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Canadian wine prices may be on the rise as low loonie crushes wine makers

Tags: Loonie, Wine

Canadian wine makers are feeling the squeeze from the recent drop in the value of the Canadian dollar.

While Canadian consumers are paying more for imported goods like grapes and other produce, wine makers have seen the cost of bottles, corks and barrels move higher – and that could force them to raise prices.

“Unfortunately we don’t have any manufacturing of glass bottles or corks or anything in Ontario, so we have to import those products,” said Klaus Reif, owner of Reif Estate Winery in Niagara-on-the-Lake.

A cabernet merlot that sells for $14.75 could sell for $15.50 next year, according to Reif.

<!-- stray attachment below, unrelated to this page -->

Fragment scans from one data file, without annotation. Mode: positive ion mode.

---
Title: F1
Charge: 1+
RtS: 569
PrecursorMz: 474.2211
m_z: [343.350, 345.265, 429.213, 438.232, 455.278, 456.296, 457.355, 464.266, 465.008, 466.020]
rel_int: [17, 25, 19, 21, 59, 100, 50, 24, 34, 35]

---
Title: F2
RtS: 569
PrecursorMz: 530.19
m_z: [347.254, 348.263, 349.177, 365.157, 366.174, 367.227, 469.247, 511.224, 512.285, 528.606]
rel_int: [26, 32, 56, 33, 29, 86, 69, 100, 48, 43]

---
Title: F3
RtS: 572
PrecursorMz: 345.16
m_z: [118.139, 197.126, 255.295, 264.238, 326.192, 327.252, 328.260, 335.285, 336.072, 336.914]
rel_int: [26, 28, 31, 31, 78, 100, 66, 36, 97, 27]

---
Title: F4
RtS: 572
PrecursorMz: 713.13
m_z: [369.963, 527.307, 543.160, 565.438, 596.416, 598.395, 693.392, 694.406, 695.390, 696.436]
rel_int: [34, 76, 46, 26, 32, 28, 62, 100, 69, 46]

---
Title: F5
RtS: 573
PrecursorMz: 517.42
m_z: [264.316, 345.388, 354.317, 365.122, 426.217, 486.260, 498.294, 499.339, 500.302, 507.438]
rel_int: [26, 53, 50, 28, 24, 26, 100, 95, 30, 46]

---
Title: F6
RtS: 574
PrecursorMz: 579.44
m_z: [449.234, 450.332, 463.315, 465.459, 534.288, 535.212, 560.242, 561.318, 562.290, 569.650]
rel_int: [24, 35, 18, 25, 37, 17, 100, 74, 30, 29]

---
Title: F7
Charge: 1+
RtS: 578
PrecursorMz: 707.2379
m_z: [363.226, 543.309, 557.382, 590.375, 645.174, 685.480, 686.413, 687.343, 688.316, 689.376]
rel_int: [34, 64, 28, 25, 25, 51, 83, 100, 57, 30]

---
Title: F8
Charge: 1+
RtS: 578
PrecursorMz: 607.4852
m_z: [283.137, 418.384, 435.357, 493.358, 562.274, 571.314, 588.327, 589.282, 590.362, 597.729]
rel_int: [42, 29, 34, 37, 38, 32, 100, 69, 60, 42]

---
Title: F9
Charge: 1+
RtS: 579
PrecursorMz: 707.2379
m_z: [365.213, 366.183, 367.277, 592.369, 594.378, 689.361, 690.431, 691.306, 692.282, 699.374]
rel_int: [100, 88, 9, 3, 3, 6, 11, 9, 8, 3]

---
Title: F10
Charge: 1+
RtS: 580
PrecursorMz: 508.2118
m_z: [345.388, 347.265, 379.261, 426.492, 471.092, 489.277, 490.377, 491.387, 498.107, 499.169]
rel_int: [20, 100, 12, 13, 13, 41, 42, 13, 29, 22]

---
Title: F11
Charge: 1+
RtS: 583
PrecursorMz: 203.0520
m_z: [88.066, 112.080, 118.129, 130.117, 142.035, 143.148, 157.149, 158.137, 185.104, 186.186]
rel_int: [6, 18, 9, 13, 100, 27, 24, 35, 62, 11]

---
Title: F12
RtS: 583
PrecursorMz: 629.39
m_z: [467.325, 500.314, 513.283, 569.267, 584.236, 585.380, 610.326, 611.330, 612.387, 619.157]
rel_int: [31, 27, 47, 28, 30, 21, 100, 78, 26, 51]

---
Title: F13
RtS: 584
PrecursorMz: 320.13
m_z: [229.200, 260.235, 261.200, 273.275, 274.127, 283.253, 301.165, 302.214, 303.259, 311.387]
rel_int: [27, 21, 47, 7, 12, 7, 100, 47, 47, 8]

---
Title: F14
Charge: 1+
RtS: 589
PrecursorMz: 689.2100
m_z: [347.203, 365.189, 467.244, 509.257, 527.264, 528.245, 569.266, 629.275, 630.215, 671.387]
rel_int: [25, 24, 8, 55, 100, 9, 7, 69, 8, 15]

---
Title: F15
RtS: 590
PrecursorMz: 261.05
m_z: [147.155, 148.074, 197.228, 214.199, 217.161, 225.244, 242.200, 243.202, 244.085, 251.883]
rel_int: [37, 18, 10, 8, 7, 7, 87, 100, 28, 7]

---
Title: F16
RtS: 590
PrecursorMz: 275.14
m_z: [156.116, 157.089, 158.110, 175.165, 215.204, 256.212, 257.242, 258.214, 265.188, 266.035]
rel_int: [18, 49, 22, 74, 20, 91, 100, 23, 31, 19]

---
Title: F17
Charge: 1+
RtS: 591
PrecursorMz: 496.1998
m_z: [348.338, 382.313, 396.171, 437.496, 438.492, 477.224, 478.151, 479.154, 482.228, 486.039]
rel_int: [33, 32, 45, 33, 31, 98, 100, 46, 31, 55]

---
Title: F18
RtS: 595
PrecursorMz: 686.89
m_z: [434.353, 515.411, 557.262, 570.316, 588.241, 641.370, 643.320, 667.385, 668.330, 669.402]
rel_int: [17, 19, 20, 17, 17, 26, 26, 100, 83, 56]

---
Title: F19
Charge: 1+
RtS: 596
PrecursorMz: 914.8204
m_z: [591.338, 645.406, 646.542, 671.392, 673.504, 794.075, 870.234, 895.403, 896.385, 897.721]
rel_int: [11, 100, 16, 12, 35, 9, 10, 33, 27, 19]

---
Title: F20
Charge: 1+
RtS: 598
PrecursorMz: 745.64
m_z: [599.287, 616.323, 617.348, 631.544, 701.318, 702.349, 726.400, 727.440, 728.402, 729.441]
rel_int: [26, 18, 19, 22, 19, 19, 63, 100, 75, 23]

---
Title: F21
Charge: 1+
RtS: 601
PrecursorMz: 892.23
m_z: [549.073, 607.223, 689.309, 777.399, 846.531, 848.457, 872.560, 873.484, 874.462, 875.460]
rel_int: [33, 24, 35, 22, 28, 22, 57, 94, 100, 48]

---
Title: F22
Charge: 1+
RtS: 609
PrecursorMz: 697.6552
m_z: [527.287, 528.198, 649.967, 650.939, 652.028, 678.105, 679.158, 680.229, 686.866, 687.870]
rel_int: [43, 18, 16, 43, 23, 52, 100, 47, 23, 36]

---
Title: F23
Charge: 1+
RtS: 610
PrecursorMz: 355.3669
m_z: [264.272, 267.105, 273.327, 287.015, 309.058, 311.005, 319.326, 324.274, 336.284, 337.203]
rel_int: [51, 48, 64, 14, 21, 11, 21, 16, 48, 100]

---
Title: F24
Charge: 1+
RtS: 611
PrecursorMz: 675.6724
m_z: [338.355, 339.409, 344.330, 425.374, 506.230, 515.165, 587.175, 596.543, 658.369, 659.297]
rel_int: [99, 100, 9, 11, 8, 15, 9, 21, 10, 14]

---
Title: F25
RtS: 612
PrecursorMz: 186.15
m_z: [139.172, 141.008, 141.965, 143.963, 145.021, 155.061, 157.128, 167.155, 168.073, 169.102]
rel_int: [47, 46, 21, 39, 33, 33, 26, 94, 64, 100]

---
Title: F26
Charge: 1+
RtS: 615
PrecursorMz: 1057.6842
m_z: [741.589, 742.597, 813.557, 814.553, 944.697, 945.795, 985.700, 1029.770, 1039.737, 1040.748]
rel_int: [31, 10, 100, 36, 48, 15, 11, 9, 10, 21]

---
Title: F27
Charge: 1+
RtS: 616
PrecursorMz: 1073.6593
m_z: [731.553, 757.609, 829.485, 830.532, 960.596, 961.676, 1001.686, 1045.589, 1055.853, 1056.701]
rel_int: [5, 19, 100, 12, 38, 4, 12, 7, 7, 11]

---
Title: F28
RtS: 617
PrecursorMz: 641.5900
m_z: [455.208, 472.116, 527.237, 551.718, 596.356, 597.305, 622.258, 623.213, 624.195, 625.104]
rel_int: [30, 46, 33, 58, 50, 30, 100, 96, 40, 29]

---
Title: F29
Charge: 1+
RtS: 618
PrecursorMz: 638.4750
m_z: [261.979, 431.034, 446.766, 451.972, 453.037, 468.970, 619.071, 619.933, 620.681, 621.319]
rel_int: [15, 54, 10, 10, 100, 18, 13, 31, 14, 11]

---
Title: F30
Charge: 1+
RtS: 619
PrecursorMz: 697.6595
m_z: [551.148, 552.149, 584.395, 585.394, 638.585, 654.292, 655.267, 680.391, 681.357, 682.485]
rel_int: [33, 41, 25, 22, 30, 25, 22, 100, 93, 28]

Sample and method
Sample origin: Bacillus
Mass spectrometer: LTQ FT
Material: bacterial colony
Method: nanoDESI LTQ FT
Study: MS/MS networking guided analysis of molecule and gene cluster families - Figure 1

It’s a similar story down the road at Pillitteri Estates Winery. The winery has already hiked prices on some of its wines and more could be coming, said Jamie Slingerland, director of Viticulture at Pillitteri Estates.

Price increases could be more dramatic in competitive markets like Alberta and Quebec where the market is more fragmented. However, Ontario’s liquor control board says its buying power could help cushion the blow for consumers.

Nonetheless, the weakened currency is already having an impact. The LCBO says it lost about $600,000 in currency trades last year. That’s down from a gain of $3.4-million in the previous year, according to its annual report.

There could be a pleasant finish for local wine makers – the low loonie is making Canadian wine more appetizing to U.S drinkers.

“Fifty percent of our products are exported across the world,” said Slingerland. “Our wines over the last three years are 33 percent lower and very competitive.”

But competition in the global wine market is heating up. While the loonie is making Canadian wine cheaper abroad, prices for wines from Australia, Europe and South America are also falling as their local currencies take a hit.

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